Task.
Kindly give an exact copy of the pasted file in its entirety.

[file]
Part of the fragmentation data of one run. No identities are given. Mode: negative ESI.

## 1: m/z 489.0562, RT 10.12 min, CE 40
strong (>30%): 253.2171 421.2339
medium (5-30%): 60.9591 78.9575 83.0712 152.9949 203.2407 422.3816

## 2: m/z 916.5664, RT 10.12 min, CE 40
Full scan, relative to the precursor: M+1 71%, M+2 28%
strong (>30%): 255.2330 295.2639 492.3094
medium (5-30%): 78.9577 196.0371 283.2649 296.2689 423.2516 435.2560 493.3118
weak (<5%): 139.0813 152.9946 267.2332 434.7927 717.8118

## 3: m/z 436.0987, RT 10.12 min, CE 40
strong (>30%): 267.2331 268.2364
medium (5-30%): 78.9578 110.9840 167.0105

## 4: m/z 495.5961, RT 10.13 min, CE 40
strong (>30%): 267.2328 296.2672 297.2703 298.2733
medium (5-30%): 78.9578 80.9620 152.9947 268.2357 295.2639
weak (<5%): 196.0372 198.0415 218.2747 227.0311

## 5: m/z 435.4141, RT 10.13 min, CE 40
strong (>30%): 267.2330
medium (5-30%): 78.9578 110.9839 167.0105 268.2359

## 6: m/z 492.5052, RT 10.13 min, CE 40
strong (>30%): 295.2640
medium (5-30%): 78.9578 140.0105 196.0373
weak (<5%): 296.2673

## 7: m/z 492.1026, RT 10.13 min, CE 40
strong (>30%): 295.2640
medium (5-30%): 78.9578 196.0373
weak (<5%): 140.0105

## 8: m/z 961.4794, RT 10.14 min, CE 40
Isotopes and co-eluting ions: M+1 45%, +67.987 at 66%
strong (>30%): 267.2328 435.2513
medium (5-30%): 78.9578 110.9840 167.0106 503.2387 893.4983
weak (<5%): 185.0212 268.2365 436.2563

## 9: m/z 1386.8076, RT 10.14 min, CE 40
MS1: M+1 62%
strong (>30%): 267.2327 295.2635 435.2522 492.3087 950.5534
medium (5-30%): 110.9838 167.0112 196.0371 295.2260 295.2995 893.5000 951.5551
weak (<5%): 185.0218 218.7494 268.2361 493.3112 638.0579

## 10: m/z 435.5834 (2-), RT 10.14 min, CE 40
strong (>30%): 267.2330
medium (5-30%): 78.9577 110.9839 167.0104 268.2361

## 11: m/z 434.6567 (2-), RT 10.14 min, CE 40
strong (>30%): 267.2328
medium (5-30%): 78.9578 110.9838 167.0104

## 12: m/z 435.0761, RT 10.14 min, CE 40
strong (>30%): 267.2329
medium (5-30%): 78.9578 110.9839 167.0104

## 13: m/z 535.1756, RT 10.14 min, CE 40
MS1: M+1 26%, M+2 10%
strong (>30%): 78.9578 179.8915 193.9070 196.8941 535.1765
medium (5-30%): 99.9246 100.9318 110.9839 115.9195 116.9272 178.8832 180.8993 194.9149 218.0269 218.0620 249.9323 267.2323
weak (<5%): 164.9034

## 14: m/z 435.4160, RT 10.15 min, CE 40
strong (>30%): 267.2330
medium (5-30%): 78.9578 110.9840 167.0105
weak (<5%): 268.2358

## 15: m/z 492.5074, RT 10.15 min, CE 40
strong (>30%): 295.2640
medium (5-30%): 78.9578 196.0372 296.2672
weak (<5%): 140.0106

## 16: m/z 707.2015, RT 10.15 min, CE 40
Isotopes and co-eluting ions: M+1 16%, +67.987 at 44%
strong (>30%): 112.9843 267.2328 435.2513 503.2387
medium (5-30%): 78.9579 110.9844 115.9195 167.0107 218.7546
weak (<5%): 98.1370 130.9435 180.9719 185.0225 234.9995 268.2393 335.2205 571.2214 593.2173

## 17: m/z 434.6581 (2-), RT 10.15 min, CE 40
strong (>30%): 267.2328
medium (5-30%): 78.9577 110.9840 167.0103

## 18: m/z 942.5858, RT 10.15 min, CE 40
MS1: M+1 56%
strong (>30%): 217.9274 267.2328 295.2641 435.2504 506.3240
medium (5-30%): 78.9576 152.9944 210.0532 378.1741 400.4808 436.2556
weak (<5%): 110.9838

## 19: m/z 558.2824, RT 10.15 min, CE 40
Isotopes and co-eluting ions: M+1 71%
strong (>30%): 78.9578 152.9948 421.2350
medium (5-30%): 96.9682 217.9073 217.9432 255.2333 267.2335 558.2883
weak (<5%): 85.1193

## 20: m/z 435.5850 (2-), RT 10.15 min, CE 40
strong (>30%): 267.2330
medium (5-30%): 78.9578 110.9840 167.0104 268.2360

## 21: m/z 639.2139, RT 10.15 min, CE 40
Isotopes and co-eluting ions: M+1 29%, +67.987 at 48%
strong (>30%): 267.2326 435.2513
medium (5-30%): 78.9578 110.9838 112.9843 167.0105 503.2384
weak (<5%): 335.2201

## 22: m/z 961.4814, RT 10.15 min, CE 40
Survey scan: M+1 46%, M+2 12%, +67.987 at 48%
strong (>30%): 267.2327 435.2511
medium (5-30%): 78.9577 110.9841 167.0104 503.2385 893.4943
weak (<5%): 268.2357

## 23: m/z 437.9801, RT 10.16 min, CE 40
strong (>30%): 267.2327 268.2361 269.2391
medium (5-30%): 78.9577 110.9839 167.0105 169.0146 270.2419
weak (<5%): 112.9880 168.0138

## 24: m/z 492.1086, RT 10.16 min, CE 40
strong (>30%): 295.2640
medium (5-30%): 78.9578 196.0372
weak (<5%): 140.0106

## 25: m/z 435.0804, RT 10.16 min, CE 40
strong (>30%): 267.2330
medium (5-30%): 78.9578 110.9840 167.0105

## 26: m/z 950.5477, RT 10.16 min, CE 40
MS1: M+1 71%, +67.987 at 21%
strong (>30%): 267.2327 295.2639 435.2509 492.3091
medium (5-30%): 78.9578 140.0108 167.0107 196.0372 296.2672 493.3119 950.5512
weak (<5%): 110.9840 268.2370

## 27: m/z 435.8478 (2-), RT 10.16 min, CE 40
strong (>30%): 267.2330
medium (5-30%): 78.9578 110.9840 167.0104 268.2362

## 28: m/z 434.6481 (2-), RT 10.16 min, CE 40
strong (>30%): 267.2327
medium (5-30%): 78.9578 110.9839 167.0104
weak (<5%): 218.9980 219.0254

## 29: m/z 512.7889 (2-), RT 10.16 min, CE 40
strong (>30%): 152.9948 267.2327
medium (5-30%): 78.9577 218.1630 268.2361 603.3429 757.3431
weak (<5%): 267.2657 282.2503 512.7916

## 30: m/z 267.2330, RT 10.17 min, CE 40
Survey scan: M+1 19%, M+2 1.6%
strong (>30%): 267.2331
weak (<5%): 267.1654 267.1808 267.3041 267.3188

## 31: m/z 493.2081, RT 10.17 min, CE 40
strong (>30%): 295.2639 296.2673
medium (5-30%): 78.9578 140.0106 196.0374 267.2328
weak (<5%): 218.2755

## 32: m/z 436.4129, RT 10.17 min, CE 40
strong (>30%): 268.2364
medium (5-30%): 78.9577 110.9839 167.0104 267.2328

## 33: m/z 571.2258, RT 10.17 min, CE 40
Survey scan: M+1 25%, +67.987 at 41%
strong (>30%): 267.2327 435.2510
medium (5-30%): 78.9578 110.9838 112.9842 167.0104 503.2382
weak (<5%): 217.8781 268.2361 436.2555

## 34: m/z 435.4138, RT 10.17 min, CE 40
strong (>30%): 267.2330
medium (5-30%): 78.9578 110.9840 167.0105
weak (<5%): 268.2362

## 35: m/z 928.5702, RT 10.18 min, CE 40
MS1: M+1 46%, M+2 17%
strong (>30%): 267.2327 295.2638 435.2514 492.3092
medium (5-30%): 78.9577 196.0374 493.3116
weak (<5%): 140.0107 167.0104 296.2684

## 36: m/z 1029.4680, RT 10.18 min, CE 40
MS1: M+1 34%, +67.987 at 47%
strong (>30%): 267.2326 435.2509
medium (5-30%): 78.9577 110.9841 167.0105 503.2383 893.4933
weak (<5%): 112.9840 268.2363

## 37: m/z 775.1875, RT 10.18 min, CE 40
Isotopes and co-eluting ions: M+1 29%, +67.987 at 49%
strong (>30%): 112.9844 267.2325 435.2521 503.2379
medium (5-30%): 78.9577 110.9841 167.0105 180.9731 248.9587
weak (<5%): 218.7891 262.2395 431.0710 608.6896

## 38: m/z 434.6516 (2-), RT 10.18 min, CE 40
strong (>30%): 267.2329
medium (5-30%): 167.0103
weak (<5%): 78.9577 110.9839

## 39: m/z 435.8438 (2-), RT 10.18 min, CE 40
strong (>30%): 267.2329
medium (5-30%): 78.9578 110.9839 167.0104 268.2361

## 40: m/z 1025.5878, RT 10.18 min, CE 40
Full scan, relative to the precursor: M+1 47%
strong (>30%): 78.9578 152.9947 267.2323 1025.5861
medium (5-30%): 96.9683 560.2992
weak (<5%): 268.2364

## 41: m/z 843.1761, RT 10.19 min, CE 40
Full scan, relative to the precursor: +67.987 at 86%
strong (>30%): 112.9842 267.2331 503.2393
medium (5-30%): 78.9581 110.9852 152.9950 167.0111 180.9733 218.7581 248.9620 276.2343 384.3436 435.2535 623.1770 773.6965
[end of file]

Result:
Part of the fragmentation data of one run. No identities are given. Mode: negative ESI.

## 1: m/z 489.0562, RT 10.12 min, CE 40
strong (>30%): 253.2171 421.2339
medium (5-30%): 60.9591 78.9575 83.0712 152.9949 203.2407 422.3816

## 2: m/z 916.5664, RT 10.12 min, CE 40
Full scan, relative to the precursor: M+1 71%, M+2 28%
strong (>30%): 255.2330 295.2639 492.3094
medium (5-30%): 78.9577 196.0371 283.2649 296.2689 423.2516 435.2560 493.3118
weak (<5%): 139.0813 152.9946 267.2332 434.7927 717.8118

## 3: m/z 436.0987, RT 10.12 min, CE 40
strong (>30%): 267.2331 268.2364
medium (5-30%): 78.9578 110.9840 167.0105

## 4: m/z 495.5961, RT 10.13 min, CE 40
strong (>30%): 267.2328 296.2672 297.2703 298.2733
medium (5-30%): 78.9578 80.9620 152.9947 268.2357 295.2639
weak (<5%): 196.0372 198.0415 218.2747 227.0311

## 5: m/z 435.4141, RT 10.13 min, CE 40
strong (>30%): 267.2330
medium (5-30%): 78.9578 110.9839 167.0105 268.2359

## 6: m/z 492.5052, RT 10.13 min, CE 40
strong (>30%): 295.2640
medium (5-30%): 78.9578 140.0105 196.0373
weak (<5%): 296.2673

## 7: m/z 492.1026, RT 10.13 min, CE 40
strong (>30%): 295.2640
medium (5-30%): 78.9578 196.0373
weak (<5%): 140.0105

## 8: m/z 961.4794, RT 10.14 min, CE 40
Isotopes and co-eluting ions: M+1 45%, +67.987 at 66%
strong (>30%): 267.2328 435.2513
medium (5-30%): 78.9578 110.9840 167.0106 503.2387 893.4983
weak (<5%): 185.0212 268.2365 436.2563

## 9: m/z 1386.8076, RT 10.14 min, CE 40
MS1: M+1 62%
strong (>30%): 267.2327 295.2635 435.2522 492.3087 950.5534
medium (5-30%): 110.9838 167.0112 196.0371 295.2260 295.2995 893.5000 951.5551
weak (<5%): 185.0218 218.7494 268.2361 493.3112 638.0579

## 10: m/z 435.5834 (2-), RT 10.14 min, CE 40
strong (>30%): 267.2330
medium (5-30%): 78.9577 110.9839 167.0104 268.2361

## 11: m/z 434.6567 (2-), RT 10.14 min, CE 40
strong (>30%): 267.2328
medium (5-30%): 78.9578 110.9838 167.0104

## 12: m/z 435.0761, RT 10.14 min, CE 40
strong (>30%): 267.2329
medium (5-30%): 78.9578 110.9839 167.0104

## 13: m/z 535.1756, RT 10.14 min, CE 40
MS1: M+1 26%, M+2 10%
strong (>30%): 78.9578 179.8915 193.9070 196.8941 535.1765
medium (5-30%): 99.9246 100.9318 110.9839 115.9195 116.9272 178.8832 180.8993 194.9149 218.0269 218.0620 249.9323 267.2323
weak (<5%): 164.9034

## 14: m/z 435.4160, RT 10.15 min, CE 40
strong (>30%): 267.2330
medium (5-30%): 78.9578 110.9840 167.0105
weak (<5%): 268.2358

## 15: m/z 492.5074, RT 10.15 min, CE 40
strong (>30%): 295.2640
medium (5-30%): 78.9578 196.0372 296.2672
weak (<5%): 140.0106

## 16: m/z 707.2015, RT 10.15 min, CE 40
Isotopes and co-eluting ions: M+1 16%, +67.987 at 44%
strong (>30%): 112.9843 267.2328 435.2513 503.2387
medium (5-30%): 78.9579 110.9844 115.9195 167.0107 218.7546
weak (<5%): 98.1370 130.9435 180.9719 185.0225 234.9995 268.2393 335.2205 571.2214 593.2173

## 17: m/z 434.6581 (2-), RT 10.15 min, CE 40
strong (>30%): 267.2328
medium (5-30%): 78.9577 110.9840 167.0103

## 18: m/z 942.5858, RT 10.15 min, CE 40
MS1: M+1 56%
strong (>30%): 217.9274 267.2328 295.2641 435.2504 506.3240
medium (5-30%): 78.9576 152.9944 210.0532 378.1741 400.4808 436.2556
weak (<5%): 110.9838

## 19: m/z 558.2824, RT 10.15 min, CE 40
Isotopes and co-eluting ions: M+1 71%
strong (>30%): 78.9578 152.9948 421.2350
medium (5-30%): 96.9682 217.9073 217.9432 255.2333 267.2335 558.2883
weak (<5%): 85.1193

## 20: m/z 435.5850 (2-), RT 10.15 min, CE 40
strong (>30%): 267.2330
medium (5-30%): 78.9578 110.9840 167.0104 268.2360

## 21: m/z 639.2139, RT 10.15 min, CE 40
Isotopes and co-eluting ions: M+1 29%, +67.987 at 48%
strong (>30%): 267.2326 435.2513
medium (5-30%): 78.9578 110.9838 112.9843 167.0105 503.2384
weak (<5%): 335.2201

## 22: m/z 961.4814, RT 10.15 min, CE 40
Survey scan: M+1 46%, M+2 12%, +67.987 at 48%
strong (>30%): 267.2327 435.2511
medium (5-30%): 78.9577 110.9841 167.0104 503.2385 893.4943
weak (<5%): 268.2357

## 23: m/z 437.9801, RT 10.16 min, CE 40
strong (>30%): 267.2327 268.2361 269.2391
medium (5-30%): 78.9577 110.9839 167.0105 169.0146 270.2419
weak (<5%): 112.9880 168.0138

## 24: m/z 492.1086, RT 10.16 min, CE 40
strong (>30%): 295.2640
medium (5-30%): 78.9578 196.0372
weak (<5%): 140.0106

## 25: m/z 435.0804, RT 10.16 min, CE 40
strong (>30%): 267.2330
medium (5-30%): 78.9578 110.9840 167.0105

## 26: m/z 950.5477, RT 10.16 min, CE 40
MS1: M+1 71%, +67.987 at 21%
strong (>30%): 267.2327 295.2639 435.2509 492.3091
medium (5-30%): 78.9578 140.0108 167.0107 196.0372 296.2672 493.3119 950.5512
weak (<5%): 110.9840 268.2370

## 27: m/z 435.8478 (2-), RT 10.16 min, CE 40
strong (>30%): 267.2330
medium (5-30%): 78.9578 110.9840 167.0104 268.2362

## 28: m/z 434.6481 (2-), RT 10.16 min, CE 40
strong (>30%): 267.2327
medium (5-30%): 78.9578 110.9839 167.0104
weak (<5%): 218.9980 219.0254

## 29: m/z 512.7889 (2-), RT 10.16 min, CE 40
strong (>30%): 152.9948 267.2327
medium (5-30%): 78.9577 218.1630 268.2361 603.3429 757.3431
weak (<5%): 267.2657 282.2503 512.7916

## 30: m/z 267.2330, RT 10.17 min, CE 40
Survey scan: M+1 19%, M+2 1.6%
strong (>30%): 267.2331
weak (<5%): 267.1654 267.1808 267.3041 267.3188

## 31: m/z 493.2081, RT 10.17 min, CE 40
strong (>30%): 295.2639 296.2673
medium (5-30%): 78.9578 140.0106 196.0374 267.2328
weak (<5%): 218.2755

## 32: m/z 436.4129, RT 10.17 min, CE 40
strong (>30%): 268.2364
medium (5-30%): 78.9577 110.9839 167.0104 267.2328

## 33: m/z 571.2258, RT 10.17 min, CE 40
Survey scan: M+1 25%, +67.987 at 41%
strong (>30%): 267.2327 435.2510
medium (5-30%): 78.9578 110.9838 112.9842 167.0104 503.2382
weak (<5%): 217.8781 268.2361 436.2555

## 34: m/z 435.4138, RT 10.17 min, CE 40
strong (>30%): 267.2330
medium (5-30%): 78.9578 110.9840 167.0105
weak (<5%): 268.2362

## 35: m/z 928.5702, RT 10.18 min, CE 40
MS1: M+1 46%, M+2 17%
strong (>30%): 267.2327 295.2638 435.2514 492.3092
medium (5-30%): 78.9577 196.0374 493.3116
weak (<5%): 140.0107 167.0104 296.2684

## 36: m/z 1029.4680, RT 10.18 min, CE 40
MS1: M+1 34%, +67.987 at 47%
strong (>30%): 267.2326 435.2509
medium (5-30%): 78.9577 110.9841 167.0105 503.2383 893.4933
weak (<5%): 112.9840 268.2363

## 37: m/z 775.1875, RT 10.18 min, CE 40
Isotopes and co-eluting ions: M+1 29%, +67.987 at 49%
strong (>30%): 112.9844 267.2325 435.2521 503.2379
medium (5-30%): 78.9577 110.9841 167.0105 180.9731 248.9587
weak (<5%): 218.7891 262.2395 431.0710 608.6896

## 38: m/z 434.6516 (2-), RT 10.18 min, CE 40
strong (>30%): 267.2329
medium (5-30%): 167.0103
weak (<5%): 78.9577 110.9839

## 39: m/z 435.8438 (2-), RT 10.18 min, CE 40
strong (>30%): 267.2329
medium (5-30%): 78.9578 110.9839 167.0104 268.2361

## 40: m/z 1025.5878, RT 10.18 min, CE 40
Full scan, relative to the precursor: M+1 47%
strong (>30%): 78.9578 152.9947 267.2323 1025.5861
medium (5-30%): 96.9683 560.2992
weak (<5%): 268.2364

## 41: m/z 843.1761, RT 10.19 min, CE 40
Full scan, relative to the precursor: +67.987 at 86%
strong (>30%): 112.9842 267.2331 503.2393
medium (5-30%): 78.9581 110.9852 152.9950 167.0111 180.9733 218.7581 248.9620 276.2343 384.3436 435.2535 623.1770 773.6965